Now let’s pick up one of the controversial issues mentioned at the beginning of this lesson: should Christians watch R-rated movies? In which closet and on what shelves does that choice reside? For most readers of this book, it would probably sit on the following shelves:
- Unlawful shelf 1: Obviously, the Bible never mentions movies of any sort, but that doesn’t mean it’s a simple matter of passing by this shelf. It depends on the content of the movie. We’ll put a question mark on this.
- Unlawful shelf 2: Christian parents and schools typically restrict teenagers from watching R-rated movies, but not always. If you’re under 17, you can’t see one in a theater without an “accompanying parent or adult guardian.”
- Unlawful shelf 3: Whether your conscience is against it or not is an individual matter, but you should educate your conscience with Scripture.
- Unlawful shelf 4: Doesn’t Paul’s warning to “make not provision for the flesh” apply to watching the sexual situations that show up in most R-rated movies? How about other general scriptural prohibitions? The Bible says that there shouldn’t be even a hint of sexual immorality among Christians (Eph. 5:3), for example.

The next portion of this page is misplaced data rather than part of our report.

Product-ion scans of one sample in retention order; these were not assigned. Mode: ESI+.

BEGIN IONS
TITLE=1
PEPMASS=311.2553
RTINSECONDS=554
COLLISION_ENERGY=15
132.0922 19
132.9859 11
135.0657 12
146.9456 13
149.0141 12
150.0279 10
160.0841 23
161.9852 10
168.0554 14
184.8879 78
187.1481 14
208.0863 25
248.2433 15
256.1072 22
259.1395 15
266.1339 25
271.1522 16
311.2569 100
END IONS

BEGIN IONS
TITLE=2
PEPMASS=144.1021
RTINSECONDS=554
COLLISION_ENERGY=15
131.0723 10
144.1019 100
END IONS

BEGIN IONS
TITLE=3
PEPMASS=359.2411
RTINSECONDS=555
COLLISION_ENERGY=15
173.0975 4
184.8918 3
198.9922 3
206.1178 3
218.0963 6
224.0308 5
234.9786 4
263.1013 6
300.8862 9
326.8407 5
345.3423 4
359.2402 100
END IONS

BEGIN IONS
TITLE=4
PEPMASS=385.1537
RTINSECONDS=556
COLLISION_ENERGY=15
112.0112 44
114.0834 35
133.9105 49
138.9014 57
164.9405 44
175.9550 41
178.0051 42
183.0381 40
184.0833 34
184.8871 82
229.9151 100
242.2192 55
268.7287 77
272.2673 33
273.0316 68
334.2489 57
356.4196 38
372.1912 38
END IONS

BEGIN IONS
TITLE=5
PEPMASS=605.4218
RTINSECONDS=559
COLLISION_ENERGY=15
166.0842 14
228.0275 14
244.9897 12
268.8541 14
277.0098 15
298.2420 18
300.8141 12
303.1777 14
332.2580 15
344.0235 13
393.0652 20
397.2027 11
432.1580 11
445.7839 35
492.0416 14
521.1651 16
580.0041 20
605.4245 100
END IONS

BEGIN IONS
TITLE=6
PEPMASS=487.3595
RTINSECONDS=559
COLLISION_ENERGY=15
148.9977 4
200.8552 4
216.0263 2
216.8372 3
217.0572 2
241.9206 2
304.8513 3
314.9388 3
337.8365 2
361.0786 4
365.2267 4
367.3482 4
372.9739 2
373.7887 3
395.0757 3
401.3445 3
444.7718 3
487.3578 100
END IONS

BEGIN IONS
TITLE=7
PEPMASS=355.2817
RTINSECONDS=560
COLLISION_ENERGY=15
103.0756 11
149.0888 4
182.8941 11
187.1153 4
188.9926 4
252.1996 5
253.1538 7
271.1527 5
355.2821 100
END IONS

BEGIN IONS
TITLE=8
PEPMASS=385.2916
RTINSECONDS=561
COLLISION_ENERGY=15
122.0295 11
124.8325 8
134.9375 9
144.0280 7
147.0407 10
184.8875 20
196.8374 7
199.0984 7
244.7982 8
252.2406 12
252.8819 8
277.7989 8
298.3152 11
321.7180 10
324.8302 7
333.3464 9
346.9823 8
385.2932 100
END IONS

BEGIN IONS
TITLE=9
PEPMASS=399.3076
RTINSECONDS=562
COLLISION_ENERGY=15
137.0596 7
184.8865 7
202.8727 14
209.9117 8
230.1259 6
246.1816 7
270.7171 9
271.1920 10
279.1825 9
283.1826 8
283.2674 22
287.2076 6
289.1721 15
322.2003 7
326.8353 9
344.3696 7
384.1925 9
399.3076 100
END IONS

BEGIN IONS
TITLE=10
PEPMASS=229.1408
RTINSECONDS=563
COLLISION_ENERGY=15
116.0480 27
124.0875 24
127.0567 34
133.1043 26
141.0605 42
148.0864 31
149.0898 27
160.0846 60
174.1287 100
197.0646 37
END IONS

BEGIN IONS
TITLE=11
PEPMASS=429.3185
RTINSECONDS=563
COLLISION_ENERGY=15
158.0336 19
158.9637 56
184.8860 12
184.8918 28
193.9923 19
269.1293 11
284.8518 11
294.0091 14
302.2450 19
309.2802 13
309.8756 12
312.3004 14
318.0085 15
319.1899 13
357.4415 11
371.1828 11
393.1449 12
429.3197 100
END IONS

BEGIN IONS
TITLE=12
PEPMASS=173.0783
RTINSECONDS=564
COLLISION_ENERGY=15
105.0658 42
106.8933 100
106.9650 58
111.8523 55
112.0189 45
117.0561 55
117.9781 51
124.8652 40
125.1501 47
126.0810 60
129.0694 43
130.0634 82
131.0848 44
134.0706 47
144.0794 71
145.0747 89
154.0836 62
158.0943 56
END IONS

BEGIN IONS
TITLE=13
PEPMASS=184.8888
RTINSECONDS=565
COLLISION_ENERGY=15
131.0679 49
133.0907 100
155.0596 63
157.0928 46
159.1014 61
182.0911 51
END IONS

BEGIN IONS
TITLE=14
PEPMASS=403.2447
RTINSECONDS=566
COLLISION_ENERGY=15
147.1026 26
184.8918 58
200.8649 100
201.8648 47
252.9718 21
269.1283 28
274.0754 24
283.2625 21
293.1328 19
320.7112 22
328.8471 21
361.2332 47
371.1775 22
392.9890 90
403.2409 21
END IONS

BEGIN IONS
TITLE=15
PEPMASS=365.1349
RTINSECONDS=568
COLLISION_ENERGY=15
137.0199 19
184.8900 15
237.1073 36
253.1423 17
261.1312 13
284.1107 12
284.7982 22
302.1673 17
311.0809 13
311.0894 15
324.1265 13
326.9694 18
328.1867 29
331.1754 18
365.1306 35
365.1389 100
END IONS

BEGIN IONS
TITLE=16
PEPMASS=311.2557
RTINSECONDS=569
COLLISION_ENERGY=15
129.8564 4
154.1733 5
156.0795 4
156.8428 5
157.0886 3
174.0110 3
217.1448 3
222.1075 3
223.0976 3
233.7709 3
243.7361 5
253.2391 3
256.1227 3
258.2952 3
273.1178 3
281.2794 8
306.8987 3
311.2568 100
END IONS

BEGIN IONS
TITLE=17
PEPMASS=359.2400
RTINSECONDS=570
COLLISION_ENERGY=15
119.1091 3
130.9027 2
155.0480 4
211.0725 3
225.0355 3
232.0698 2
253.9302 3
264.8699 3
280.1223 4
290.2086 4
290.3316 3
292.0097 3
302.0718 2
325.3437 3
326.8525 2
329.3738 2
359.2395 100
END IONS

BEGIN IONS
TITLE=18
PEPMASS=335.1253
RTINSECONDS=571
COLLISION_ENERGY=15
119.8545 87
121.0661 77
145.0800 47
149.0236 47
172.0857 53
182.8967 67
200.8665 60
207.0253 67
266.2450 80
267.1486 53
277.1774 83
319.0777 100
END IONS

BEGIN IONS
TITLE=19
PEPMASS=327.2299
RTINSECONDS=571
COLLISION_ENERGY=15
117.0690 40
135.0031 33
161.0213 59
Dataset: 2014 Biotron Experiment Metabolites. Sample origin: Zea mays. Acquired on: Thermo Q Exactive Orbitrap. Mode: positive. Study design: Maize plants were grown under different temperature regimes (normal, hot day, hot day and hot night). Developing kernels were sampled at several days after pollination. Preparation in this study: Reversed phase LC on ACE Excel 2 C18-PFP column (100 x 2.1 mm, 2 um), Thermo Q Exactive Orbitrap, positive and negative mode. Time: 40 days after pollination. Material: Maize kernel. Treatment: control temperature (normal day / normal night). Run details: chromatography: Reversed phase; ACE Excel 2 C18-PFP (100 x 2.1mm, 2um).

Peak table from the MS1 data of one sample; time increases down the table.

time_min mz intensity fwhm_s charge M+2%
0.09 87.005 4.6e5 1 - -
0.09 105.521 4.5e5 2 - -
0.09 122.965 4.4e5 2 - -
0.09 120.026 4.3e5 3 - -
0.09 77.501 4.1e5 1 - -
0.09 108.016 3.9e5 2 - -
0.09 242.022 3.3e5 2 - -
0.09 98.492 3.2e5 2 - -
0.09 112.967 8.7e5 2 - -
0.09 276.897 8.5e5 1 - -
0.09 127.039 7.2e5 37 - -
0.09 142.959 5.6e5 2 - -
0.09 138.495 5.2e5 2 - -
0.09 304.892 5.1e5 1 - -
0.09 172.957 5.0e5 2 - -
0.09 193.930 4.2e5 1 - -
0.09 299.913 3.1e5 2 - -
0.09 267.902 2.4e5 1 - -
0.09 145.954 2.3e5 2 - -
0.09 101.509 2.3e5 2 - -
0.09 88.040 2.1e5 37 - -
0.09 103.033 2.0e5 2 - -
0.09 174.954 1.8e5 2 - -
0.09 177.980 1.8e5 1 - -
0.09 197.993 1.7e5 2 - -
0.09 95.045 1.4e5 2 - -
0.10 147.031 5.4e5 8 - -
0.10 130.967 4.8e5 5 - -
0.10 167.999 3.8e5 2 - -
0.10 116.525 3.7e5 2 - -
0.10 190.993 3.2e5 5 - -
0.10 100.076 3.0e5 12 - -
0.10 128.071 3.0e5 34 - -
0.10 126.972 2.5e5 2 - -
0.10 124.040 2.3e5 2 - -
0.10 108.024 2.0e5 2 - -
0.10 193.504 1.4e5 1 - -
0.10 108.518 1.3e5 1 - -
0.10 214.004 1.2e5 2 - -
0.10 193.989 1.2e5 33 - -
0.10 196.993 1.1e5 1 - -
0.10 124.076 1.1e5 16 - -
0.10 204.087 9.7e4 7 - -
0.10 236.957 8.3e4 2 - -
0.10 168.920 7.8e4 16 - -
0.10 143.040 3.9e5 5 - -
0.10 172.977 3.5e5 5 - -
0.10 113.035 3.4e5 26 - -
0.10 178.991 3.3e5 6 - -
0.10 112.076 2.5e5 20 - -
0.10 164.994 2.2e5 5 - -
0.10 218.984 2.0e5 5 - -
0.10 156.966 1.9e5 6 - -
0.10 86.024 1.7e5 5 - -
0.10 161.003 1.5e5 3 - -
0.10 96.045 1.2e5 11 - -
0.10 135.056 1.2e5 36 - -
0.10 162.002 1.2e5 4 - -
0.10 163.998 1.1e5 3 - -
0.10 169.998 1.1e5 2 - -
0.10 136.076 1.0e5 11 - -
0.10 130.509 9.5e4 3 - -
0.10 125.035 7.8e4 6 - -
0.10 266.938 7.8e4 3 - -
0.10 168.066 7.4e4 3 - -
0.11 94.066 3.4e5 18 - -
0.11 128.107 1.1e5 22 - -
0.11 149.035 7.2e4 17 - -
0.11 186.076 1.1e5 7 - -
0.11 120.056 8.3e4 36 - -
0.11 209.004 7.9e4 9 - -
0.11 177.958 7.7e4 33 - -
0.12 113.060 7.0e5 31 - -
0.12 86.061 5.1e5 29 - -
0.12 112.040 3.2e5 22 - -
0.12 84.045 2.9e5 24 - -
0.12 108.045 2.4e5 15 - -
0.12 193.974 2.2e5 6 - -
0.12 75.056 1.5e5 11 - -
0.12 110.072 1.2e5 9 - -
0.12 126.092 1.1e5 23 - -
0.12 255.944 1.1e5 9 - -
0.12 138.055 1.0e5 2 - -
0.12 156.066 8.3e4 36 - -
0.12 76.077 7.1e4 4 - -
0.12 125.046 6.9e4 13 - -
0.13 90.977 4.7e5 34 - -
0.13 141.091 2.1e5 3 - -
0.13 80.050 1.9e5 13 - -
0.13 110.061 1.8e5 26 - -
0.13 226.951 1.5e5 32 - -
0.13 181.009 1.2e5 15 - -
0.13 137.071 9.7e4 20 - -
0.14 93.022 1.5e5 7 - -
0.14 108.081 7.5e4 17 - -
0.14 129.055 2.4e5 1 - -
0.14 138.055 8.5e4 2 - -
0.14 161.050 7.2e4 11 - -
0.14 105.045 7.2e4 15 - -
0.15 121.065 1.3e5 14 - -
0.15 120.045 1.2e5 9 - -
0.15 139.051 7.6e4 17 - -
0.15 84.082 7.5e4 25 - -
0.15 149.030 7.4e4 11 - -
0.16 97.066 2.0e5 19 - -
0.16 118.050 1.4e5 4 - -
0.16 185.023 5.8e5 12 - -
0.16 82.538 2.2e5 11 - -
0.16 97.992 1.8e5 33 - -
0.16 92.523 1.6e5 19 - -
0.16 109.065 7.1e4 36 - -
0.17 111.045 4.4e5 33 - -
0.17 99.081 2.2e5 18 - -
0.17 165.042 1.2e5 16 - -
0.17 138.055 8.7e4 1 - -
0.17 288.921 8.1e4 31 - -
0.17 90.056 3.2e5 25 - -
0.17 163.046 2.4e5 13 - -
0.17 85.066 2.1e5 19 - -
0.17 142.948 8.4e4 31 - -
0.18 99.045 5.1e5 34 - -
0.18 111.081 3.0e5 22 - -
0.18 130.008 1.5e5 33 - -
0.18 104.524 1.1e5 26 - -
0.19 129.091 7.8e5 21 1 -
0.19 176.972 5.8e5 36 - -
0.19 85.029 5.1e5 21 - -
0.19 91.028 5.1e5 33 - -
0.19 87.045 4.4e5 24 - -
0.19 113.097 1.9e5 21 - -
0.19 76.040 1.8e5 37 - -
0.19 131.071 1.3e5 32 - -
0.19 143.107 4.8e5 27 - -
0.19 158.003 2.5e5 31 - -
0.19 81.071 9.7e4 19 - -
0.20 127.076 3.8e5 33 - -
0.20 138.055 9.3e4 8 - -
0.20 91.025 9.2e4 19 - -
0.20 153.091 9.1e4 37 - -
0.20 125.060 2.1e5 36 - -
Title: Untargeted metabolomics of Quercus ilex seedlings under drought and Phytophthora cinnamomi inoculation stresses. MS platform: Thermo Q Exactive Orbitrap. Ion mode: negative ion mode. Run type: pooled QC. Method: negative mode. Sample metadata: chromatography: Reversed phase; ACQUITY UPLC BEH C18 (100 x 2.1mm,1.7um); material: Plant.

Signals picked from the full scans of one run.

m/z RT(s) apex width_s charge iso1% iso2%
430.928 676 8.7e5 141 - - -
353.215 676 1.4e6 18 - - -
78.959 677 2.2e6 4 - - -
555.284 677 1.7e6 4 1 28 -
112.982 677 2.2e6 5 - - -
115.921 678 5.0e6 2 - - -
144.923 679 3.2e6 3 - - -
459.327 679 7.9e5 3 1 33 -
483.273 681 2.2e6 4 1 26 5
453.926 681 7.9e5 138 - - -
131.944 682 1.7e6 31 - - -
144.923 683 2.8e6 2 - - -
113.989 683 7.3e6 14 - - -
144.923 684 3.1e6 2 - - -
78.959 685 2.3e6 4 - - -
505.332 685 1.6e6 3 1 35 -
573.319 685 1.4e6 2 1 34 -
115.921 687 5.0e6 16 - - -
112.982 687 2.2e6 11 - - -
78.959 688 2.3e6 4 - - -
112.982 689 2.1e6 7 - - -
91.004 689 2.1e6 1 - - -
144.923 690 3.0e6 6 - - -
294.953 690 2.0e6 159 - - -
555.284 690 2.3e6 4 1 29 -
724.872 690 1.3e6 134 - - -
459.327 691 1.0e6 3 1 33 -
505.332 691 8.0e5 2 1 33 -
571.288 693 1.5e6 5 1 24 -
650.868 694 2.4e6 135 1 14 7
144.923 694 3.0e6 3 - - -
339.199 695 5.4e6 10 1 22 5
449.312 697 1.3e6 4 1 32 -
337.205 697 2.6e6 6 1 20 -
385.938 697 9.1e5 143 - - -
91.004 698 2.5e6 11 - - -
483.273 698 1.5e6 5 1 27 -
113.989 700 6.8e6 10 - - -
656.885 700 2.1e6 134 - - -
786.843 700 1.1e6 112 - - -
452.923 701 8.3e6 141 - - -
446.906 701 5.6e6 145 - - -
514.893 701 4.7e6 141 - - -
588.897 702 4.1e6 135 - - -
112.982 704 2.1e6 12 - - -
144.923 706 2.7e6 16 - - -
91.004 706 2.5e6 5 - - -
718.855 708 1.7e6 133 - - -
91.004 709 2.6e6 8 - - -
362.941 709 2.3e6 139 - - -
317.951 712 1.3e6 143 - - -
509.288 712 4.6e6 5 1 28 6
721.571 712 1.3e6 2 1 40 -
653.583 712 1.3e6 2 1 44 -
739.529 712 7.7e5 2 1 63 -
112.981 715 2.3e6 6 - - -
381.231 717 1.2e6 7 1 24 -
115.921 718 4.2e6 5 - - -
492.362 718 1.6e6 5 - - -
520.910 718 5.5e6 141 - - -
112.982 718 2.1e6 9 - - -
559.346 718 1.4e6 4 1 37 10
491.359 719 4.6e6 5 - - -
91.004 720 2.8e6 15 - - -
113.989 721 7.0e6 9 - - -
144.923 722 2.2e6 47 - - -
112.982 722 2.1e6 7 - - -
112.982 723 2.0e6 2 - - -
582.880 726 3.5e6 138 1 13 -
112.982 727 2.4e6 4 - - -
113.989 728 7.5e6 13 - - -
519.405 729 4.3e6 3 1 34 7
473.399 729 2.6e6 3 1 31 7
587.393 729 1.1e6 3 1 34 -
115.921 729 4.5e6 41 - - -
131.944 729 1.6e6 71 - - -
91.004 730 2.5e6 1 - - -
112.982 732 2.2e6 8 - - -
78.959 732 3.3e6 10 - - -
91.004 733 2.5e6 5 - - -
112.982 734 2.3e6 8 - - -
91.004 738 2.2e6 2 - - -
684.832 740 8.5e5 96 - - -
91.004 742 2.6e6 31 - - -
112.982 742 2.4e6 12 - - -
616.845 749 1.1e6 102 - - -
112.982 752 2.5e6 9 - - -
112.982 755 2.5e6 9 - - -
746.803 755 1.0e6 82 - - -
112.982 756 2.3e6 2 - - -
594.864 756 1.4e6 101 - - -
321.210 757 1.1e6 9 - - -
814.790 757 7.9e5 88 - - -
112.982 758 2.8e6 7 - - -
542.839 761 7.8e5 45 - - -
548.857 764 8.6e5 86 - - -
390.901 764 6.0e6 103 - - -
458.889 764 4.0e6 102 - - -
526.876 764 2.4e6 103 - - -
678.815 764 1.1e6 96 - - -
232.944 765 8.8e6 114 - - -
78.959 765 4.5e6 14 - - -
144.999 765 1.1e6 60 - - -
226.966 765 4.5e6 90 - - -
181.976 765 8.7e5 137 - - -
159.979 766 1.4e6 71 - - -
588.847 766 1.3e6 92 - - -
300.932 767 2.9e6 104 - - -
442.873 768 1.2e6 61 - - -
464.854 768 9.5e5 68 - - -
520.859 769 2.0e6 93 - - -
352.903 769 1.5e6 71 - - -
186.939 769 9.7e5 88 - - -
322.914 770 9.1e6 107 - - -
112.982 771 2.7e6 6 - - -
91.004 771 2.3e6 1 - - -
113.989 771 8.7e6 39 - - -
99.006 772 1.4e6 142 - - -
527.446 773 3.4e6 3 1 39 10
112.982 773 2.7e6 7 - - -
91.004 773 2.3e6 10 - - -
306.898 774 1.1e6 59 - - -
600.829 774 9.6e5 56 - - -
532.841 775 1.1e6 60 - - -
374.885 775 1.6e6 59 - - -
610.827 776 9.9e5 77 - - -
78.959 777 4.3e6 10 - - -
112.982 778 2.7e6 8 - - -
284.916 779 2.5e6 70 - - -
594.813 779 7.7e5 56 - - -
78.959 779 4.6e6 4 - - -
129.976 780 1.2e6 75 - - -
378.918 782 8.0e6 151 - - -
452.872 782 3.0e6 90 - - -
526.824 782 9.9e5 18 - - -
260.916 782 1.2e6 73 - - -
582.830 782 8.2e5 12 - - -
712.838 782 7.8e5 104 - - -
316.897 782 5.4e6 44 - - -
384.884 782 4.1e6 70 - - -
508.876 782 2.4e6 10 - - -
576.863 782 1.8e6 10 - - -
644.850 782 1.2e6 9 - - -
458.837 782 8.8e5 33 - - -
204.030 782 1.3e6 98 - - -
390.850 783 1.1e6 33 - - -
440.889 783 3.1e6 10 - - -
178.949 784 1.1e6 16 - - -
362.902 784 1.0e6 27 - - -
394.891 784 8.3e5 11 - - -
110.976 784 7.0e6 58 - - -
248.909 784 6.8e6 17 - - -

- Liberty shelf 1: How profitable is watching a given rated-R movie for you? Can you sincerely thank God for this movie, and how much glory does it bring to Him (Col. 3:17)? Even if you’re free to watch it, does it approve of or promote things that are contrary to Scripture and offensive to God?
- Liberty shelf 2: How much might it affect you to watch sexual situations? Many people get addicted to pornography; that’s why it brings in more revenues in United States than all professional sports combined. That’s power.
- Liberty shelf 3: Even if you can watch a certain R-rated movie to the glory of God and avoid being brought under its power (some big ifs!), would watching it cause someone else to stumble? Could it lead immature Christians you know to think it’s OK for them?
Clearly the choice to watch a movie with this rating is not inconsequential, and if it sits on any shelf in your Unlawful Closet, it’s wrong for you.